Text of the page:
Wednesday, December 23, 2009


Last night Ryan and I were in the middle of discussing our Christmas shopping details and we heard shrieks - shrieks followed by a woman screaming, "GET OFF ME!" repeatedly. So, we walked outside and heard more shrieks. Ryan went to put on his shoes and I ran over to where I heard the shrieks from. As I was running across the cul de sac, a boy - maybe 17 or 18 - wearing what seemed to be nothing but a towel, appeared from the neighbours house. I heard more screams, so I yelled back to Ryan to call the police. The boy in the towel yelled, "No - DO NOT call the police! Just go home!" Which seemed so ludicrous at the time I just ignored him - to me it sounded as if a woman was being attacked. We turned out of the cul de sac and saw two women fighting, one was pulling on the other. I wasn't sure which one was screaming. Ryan walked over to the girls but before he had gotten to them the boy in the towel darted between Ryan and the girls, yelling at him to "Just go home!" I ran back to the house and called the police, who arrived before I finished talking to the dispatcher. When it came time to make his statement to the police, he seemed to be trying to make it about Ryan intruding, instead of that there were two women fighting. That is, until his father walked up to him, leaned down -the kid was sitting on the pavement in his towel, shivering- and said, "Shut up."

According to Ryan, the kid stank of alcohol and kept saying that he knew the women involved and would take care of it.

I was baffled, frankly, by this kids behaviour. I attribute it mostly to the alcohol and an inflated ego. What did he expect was going to happen in the middle of Palo Alto? What kind of person would ignore someone shrieking like that? I doubt I was the only person to call the police.

It was a similar situation when our neighbours burglar alarm went off and no one responded. We called the police and the neighbours who's house it was, were furious because the police came and took a set of keys they found lying on the floor in the kitchen. Apart from the "wouldn't you want your neighbours to call the police if there was legitimate cause to believe a burglar had broken in" argument - their burglar alarm had been going off for a whole hour and was preventing anyone from going to sleep.  What were we supposed to do?

Thursday, December 17, 2009

Marmaladey Apple Jam.

I found this recipe last night, when I was trying to figure out what to do with a giant back of pie apples that had not been turned into a pie. We leave Saturday and I'm going to be gone for almost a month, so a pie or anything that needs to be consumed soon was out.

For the most part I followed the recipe, but I did do a few things differently. Here is what I did.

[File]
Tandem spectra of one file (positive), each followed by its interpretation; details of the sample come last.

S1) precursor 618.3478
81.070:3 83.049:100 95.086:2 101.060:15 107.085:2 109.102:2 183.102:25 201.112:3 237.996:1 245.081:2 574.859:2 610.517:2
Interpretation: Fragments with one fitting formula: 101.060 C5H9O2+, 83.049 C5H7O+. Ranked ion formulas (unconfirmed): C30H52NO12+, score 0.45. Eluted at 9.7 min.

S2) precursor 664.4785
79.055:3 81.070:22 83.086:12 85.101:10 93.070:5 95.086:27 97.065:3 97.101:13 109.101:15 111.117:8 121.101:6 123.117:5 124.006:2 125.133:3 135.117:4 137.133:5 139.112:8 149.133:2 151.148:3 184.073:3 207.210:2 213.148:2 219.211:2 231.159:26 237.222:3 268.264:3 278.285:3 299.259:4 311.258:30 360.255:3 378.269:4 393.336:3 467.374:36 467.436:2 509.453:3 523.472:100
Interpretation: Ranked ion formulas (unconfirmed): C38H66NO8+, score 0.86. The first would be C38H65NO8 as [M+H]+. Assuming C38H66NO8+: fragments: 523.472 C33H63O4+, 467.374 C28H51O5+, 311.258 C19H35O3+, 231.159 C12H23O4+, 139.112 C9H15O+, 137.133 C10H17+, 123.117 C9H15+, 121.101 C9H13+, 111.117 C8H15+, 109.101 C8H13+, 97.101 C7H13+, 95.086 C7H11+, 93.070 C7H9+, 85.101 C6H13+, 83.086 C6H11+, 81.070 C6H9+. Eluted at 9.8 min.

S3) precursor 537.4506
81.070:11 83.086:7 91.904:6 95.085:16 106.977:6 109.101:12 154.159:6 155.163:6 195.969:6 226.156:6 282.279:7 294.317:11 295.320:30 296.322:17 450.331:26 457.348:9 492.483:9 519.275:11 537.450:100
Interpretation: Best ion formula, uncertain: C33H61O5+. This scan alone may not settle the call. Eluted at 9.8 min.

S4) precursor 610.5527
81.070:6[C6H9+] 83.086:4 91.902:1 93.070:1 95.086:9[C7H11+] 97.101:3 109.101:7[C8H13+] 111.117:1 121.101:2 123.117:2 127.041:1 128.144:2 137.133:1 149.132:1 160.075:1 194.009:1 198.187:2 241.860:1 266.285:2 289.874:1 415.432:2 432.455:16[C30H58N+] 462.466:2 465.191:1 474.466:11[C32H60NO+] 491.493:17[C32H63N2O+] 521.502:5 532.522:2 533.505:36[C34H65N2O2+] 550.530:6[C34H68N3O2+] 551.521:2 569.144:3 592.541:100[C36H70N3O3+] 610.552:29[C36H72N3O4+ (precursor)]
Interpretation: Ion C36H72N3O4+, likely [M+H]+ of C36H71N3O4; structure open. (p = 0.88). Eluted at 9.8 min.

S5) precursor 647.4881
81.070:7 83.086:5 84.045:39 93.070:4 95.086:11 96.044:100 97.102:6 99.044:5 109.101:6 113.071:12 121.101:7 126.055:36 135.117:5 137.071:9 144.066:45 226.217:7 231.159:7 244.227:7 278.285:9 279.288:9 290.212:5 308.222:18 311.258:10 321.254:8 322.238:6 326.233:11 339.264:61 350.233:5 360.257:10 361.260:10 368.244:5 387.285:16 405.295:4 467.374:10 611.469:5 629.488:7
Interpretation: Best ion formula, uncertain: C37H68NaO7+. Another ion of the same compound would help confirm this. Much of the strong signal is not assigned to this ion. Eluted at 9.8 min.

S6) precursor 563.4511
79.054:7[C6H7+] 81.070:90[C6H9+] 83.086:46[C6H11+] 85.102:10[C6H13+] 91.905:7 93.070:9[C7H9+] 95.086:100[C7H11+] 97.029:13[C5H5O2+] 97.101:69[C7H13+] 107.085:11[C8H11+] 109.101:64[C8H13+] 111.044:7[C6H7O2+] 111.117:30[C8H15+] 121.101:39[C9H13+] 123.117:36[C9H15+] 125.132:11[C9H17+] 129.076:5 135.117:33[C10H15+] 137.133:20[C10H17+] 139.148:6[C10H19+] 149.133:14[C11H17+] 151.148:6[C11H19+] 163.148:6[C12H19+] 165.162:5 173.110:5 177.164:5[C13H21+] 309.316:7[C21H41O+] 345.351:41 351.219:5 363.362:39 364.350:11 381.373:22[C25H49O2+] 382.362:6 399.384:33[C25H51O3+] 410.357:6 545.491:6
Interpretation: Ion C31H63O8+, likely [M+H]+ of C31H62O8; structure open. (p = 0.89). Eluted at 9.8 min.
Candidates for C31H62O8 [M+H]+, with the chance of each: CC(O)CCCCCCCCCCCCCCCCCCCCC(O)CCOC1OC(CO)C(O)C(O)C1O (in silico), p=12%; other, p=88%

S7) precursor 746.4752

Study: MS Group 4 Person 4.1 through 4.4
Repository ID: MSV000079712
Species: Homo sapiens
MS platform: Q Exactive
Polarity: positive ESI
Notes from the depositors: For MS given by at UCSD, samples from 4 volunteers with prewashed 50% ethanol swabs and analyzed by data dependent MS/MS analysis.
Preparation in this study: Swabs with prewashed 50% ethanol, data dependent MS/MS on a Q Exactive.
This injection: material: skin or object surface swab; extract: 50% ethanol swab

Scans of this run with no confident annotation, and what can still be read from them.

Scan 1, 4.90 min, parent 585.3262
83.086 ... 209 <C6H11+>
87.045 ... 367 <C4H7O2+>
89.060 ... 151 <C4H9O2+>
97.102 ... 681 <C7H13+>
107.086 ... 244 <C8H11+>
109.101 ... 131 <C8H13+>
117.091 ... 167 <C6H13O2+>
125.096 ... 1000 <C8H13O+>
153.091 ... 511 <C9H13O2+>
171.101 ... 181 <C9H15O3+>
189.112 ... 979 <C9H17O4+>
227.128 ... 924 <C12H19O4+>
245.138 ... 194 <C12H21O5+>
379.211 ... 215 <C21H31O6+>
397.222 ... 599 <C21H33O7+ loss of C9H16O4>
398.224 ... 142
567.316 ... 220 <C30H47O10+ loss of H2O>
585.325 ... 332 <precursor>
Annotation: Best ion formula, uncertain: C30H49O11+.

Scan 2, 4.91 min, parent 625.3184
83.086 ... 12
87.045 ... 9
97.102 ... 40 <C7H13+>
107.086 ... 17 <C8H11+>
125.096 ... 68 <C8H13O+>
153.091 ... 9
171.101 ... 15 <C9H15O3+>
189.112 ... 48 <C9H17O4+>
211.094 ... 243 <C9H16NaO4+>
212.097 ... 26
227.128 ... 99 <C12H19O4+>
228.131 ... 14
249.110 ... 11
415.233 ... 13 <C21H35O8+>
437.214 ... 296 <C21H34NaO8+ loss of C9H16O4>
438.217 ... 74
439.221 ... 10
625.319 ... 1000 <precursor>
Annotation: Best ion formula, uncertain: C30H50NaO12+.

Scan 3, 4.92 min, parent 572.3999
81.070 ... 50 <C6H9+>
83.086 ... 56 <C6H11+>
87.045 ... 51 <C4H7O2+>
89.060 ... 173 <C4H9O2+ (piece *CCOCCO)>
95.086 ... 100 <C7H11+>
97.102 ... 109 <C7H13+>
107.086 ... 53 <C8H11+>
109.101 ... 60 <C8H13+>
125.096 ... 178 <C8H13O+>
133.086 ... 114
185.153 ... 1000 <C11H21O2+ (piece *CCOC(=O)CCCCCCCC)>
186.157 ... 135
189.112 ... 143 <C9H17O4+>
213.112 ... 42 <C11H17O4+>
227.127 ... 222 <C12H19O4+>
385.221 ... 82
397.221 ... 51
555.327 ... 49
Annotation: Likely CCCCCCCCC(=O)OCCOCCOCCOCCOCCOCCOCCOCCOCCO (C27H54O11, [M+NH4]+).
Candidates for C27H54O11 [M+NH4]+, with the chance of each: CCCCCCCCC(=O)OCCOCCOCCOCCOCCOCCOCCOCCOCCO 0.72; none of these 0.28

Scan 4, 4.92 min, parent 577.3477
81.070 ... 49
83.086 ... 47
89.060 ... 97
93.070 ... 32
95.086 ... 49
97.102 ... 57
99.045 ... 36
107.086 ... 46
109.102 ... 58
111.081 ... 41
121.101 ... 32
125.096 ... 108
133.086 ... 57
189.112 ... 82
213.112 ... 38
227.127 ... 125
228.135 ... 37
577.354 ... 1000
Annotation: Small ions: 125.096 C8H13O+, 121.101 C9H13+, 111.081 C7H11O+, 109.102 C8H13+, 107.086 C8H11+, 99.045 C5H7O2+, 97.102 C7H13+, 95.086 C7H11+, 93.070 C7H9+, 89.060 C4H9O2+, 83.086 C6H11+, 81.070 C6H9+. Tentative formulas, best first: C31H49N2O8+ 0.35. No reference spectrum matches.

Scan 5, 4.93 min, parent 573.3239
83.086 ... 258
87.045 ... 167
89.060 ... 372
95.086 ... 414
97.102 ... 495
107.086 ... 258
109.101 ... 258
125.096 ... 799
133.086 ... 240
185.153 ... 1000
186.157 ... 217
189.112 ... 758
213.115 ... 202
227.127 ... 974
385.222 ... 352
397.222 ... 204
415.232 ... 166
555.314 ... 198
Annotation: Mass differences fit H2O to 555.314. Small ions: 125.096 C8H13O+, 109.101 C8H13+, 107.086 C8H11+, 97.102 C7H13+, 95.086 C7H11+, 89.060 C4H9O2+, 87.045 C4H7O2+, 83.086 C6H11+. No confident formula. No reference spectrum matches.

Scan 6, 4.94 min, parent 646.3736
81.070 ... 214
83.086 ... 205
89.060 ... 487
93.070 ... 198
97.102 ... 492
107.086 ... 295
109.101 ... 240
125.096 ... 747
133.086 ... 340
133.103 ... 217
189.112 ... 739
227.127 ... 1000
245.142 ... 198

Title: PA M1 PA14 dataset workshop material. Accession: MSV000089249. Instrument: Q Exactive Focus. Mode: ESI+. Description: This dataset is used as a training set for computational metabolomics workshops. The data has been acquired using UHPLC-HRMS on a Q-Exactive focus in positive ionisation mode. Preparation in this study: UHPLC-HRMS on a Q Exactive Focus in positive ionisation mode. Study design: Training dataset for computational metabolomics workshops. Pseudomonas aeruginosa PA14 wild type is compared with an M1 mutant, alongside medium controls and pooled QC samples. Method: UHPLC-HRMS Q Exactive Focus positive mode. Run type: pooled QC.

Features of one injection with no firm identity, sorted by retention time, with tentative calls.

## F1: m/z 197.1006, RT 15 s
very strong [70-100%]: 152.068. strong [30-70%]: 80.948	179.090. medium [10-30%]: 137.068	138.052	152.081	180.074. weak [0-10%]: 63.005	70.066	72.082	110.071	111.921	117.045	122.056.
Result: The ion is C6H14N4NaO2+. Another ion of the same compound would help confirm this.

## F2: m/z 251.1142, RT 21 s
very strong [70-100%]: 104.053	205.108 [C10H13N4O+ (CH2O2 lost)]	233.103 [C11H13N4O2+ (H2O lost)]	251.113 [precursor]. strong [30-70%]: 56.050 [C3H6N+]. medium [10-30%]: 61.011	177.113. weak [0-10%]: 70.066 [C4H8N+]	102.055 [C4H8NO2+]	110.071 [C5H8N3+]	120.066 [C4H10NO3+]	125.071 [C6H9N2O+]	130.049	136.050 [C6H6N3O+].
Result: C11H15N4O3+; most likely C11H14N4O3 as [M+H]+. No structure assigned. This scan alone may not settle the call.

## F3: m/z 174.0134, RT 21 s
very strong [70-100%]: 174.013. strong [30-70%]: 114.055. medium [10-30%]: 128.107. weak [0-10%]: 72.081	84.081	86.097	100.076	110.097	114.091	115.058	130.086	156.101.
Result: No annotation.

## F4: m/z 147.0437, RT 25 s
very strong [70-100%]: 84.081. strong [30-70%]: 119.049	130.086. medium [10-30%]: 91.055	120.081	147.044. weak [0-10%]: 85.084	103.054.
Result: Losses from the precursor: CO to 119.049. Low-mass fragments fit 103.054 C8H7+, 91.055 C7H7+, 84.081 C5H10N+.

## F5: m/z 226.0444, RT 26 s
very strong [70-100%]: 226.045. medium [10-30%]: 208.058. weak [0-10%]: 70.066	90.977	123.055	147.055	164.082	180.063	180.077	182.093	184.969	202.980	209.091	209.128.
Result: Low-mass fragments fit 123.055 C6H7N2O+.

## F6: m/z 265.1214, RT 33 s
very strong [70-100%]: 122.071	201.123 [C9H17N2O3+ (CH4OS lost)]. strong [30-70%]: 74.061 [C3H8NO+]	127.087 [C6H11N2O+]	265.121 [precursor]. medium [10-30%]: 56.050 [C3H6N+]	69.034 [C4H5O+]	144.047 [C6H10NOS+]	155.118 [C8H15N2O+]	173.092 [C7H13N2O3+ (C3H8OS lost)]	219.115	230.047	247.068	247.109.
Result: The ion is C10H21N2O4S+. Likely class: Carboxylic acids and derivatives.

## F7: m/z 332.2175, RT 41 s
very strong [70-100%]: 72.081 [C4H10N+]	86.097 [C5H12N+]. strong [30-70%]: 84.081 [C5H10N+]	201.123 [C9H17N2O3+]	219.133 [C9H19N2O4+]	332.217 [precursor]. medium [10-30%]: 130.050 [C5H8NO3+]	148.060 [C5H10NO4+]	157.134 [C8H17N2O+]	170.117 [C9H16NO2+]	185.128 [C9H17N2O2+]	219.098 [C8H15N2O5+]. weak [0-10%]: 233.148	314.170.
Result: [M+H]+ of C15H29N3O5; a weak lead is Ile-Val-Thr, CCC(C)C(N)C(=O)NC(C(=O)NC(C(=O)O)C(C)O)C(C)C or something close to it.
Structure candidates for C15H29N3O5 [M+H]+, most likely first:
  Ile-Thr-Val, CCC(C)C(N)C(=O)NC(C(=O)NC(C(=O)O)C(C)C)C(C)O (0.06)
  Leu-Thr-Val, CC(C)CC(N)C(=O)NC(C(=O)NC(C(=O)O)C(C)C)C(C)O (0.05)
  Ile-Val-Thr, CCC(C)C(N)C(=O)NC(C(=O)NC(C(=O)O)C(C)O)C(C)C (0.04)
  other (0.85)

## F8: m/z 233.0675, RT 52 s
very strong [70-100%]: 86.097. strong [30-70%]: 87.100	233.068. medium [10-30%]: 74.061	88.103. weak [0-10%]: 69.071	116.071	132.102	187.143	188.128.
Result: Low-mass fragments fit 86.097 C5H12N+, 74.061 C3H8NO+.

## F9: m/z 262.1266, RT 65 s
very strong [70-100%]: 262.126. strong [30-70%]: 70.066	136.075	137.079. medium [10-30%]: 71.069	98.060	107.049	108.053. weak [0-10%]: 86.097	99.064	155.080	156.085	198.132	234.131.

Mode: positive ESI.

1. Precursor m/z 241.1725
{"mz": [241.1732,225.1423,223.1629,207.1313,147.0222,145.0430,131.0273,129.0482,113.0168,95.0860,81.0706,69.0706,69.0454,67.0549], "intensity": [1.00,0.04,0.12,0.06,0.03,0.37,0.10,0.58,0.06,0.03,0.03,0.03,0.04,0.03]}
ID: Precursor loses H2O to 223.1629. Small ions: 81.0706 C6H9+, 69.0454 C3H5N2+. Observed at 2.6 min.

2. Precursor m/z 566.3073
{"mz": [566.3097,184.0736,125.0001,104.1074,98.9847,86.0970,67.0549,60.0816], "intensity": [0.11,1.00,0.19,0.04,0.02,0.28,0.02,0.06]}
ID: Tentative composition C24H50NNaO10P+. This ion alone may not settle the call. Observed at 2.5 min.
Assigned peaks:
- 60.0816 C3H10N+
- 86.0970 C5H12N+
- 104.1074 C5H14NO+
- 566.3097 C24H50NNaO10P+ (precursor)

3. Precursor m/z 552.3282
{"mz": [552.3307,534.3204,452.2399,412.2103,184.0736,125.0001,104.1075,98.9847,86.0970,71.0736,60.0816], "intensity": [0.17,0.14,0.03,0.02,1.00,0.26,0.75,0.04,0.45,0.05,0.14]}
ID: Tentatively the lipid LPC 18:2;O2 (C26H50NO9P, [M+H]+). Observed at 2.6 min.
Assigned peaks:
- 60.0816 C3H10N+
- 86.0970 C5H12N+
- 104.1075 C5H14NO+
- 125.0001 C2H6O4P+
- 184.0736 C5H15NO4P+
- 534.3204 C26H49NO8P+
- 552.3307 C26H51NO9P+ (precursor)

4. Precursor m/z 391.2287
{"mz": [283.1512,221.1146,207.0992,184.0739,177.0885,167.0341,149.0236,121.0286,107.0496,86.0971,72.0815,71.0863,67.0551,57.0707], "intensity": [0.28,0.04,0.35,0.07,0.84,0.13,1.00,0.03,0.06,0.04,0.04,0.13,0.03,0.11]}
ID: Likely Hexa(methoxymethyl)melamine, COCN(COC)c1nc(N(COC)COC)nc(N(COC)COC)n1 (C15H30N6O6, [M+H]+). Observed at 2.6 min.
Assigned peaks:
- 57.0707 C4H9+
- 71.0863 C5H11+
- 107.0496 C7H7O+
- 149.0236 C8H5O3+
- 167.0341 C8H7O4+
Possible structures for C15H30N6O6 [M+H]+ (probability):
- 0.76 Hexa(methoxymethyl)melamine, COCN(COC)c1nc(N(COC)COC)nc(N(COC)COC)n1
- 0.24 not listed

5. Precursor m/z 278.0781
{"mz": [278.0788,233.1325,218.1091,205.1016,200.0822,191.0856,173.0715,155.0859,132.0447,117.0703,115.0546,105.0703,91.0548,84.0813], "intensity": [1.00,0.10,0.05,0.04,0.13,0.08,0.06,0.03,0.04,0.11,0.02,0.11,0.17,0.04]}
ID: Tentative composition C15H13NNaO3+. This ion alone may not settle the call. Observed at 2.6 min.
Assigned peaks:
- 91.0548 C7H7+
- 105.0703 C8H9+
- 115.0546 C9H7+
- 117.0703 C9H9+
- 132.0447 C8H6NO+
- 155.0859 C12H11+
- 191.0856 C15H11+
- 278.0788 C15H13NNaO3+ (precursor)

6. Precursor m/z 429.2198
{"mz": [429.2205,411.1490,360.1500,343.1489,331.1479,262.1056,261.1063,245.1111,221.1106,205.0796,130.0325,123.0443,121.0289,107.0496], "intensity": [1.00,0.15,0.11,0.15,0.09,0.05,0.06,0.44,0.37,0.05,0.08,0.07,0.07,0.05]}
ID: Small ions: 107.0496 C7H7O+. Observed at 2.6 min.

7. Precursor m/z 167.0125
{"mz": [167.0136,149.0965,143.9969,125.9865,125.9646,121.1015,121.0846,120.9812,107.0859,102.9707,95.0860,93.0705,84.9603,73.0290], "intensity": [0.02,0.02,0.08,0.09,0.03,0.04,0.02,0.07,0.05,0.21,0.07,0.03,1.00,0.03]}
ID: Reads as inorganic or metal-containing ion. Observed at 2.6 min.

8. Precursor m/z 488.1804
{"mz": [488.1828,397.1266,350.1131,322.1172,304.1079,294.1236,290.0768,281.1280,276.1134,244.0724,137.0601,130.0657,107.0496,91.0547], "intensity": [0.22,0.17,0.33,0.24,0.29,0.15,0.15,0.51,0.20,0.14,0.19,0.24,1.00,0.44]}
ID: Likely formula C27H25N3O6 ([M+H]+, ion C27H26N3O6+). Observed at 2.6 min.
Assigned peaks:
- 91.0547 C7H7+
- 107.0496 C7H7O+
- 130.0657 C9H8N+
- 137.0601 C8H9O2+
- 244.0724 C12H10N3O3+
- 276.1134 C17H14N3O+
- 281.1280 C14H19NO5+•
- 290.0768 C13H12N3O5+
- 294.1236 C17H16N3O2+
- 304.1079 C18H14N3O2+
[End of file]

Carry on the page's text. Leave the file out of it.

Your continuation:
From Just Hungry:

  • For every 1 lb /450g of peeled, cut up apple -
  • 11-13oz / about 320g-370g sugar - more if you have sour apples, less if you have sweet
  • 1 whole lemon, organic/unwaxed
My version:

3lbs apples
1 32oz bag of brown sugar
2 unwaxed lemons,  juice and rind
2.5 unwaxed limes,  juice and rind (I had half a lime in the fridge that I wanted to use up)

I peeled the apples, then chopped them in quarters, then chopped the core out then cut the quarters in half. I rinsed them and then put them in a pot with the lemon and lime juice and the sugar. I let that sit for half an hour, with some stirring, as directed. The sugar draws out liquid from the apples and that liquid, along with the juice and sugar, became a beautiful brown syrup. I then turned on a medium low heat, still stirring occasionally, to make sure there was no burning. I brought gradually up to a boil and kept it boiling until it reached 220 degrees F. It doesn't mention this in the original recipe, but I wanted to make sure it would set. I've heard of the metal spoon method and the cold saucer method, and I try these each time, so that I can get a feel for what to look for in case I ever make jam and don't have a thermometer handy, but I still prefer the thermometer method. That way, if it doesn't set, I can say, "I don't understand, it certainly got hot enough!" instead of doubting myself on whether or not the jam was really moving in sheets down the back of the spoon. I never use pectin so this is sort of crucial. I'm not sure why the original recipe doesn't talk about this, but perhaps the 4 hours of recommended simmering would help ensure that the jam will set. After it started boiling, I added lemon and lime zest and chunks of rind, instead of tossing in the whole juiced lemon half. I turned it down and let it simmer for about 2 hours. It started tasting really, really delicious at some point along the way, so I pulled down my jam jars and sterilised them in boiling water, along with my metal ladle, my tongs and the jar lids. Oh and a spatula.